Investigate threats against Bersih organizers
(Kuala Lumpur, November 18, 2016)—The Malaysian authorities should protect the right to peaceful assembly during the Bersih 5 rallies tomorrow, said Fortify Rights today. The authorities should investigate reported attacks and threats against Bersih organizers and hold perpetrators to account.
“Concerned citizens have the right to participate peacefully in this year’s Bersih rally calling for free and fair elections in Malaysia,” said Amy Smith, Executive Director of Fortify Rights. “The government has an obligation to ensure Bersih organizers and participants can safely engage in their legitimate activities without fear of attack or arrest.”
Bersih—which means “clean” in Malay—are large-scale rallies organized to call for free and fair elections and an end to government corruption in Malaysia. Participants typically wear yellow shirts to demonstrate solidarity with the objectives of Bersih. The Bersih rally tomorrow will be the country’s fifth and is scheduled to take place in Kuala Lumpur in Peninsular Malaysia, Kuching in Sarawak, and Kota Kinabalu in Sabah.
Fortify Rights will be in Kuala Lumpur and Kuching to serve as an international human-rights monitor of Bersih rallies taking place there.
The Bersih organizing committee estimates that more than a half million people participated in the main rally in Kuala Lumpur during Bersih 4 and expects similar numbers for Bersih 5.
Although previous Bersih rallies took place with relatively minor incidents of violence reported, there are increased concerns over potential violence during Bersih 5 due to the possible presence of anti-Bersih “red-shirt” demonstrators. Red-shirt demonstrators are reportedly responsible for damaging vehicles involved in Bersih convoys during the past month and are believed to be organizing parallel rallies near Bersih rally sites.
In the lead up to Bersih 5, unknown individuals have reportedly issued death threats against Bersih organizers and their family members.
“The authorities should immediately investigate threats on Bersih organizers and hold perpetrators accountable,” said Amy Smith. “It’s critical that the Malaysian authorities take threats lodged against Bersih organizers and participants seriously.”
In addition to facing threats, members of the Bersih organizing committee are also facing legal challenges.
For example, Bersih organizing committee Chair Maria Chin Abdullah is currently under investigation for allegedly violating Section 11 of the Printing Presses and Publications Act 1984, which carries a sentence of up to three years’ imprisonment and/or a fine of up to Malaysian Ringgit 20,000 (US$4,500). The Malaysian police arrested Ms. Abdullah on October 29 at Kota Murudu in Sabah for distributing promotional flyers for the rally that failed to include the Bersih organizing committee’s address. The police released Ms. Abdullah after a two-hour interrogation of her activities.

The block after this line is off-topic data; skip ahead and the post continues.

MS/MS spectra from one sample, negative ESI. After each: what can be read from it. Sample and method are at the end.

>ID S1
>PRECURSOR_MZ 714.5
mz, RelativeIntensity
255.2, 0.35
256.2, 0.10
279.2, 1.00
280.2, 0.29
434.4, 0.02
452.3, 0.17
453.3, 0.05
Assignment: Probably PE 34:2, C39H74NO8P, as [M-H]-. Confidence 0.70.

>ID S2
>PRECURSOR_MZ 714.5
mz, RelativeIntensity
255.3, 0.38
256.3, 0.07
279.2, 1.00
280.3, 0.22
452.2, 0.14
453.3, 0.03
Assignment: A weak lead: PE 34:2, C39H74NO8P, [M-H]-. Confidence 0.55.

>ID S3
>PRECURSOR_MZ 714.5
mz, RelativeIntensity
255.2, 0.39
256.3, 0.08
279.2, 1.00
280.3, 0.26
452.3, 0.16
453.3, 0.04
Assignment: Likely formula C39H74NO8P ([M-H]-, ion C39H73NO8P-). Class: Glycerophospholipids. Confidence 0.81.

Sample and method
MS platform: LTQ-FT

Last month, the Malaysian authorities appealed a Court of Appeal decision to dismiss charges lodged against Ms. Abdullah for allegedly attempting to organize a gathering without prior approval by the police in violation of Section 9 (5) of the Peaceful Assembly Act 2012.
More recently, the police questioned Ms. Abdullah on November 4 over allegations of receiving foreign funds “to undermine parliamentary democracy” in violation of Section 124(c) of the Penal Code. Section 124(c), which can also be read together with the Security Offences (Special Measures) Act 2012, carries a sentence of up to 15 years’ imprisonment.
On November 17, Inspector-General of the Malaysian Police Force Khalid Abu Bakar said the Bersih 5 rallies would be regarded as illegal assemblies.
The Government of Malaysia should avoid interfering with peaceful activities around Bersih 5 and protect the right to peaceful assembly, said Fortify Rights.
In previous rallies, the Malaysian authorities used tear gas and water cannons on peaceful demonstrators. The authorities also arrested more than two dozen people for wearing yellow tee-shirts after banning yellow clothing promoting Bersih in the lead up to Bersih 4.
In the lead up to Bersih 5, Education Minister Mahdzir Khalid and Chief Secretary to the Government Ali Hamsa warned teachers and civil servants against participating in the Bersih rally.
Freedom of expression and assembly are protected under Article 10(1)(b) of the Malaysian Federal Constitution. The rights to freedom of expression and peaceful assembly are further protected under Articles 19 and 20 of the Universal Declaration of Human Rights.
“Malaysia has a long way to go to address the issues raised by Bersih,” said Amy Smith. “However, allowing critical voices to be heard through the Bersih rallies would be a positive first step.”
Bersih was initially founded as the “Joint Action Committee for Electoral Reform” in July 2005. In November 2007, thousands of Malaysians rallied in the first ever Bersih demonstration, calling on the Election Commission of Malaysia to ensure a transparent electoral process.
The Barisan Nasional party has ruled Malaysia since the country gained its independence in 1957.
Since the founding of Bersih, rallies have been organized in 2011, 2012, and 2015 in the lead up to the parliamentary elections, which takes place once every five years. A “Global Bersih” movement organized by Malaysia’s diaspora communities have organized solidarity rallies at more than 30 international locations during the Bersih rallies.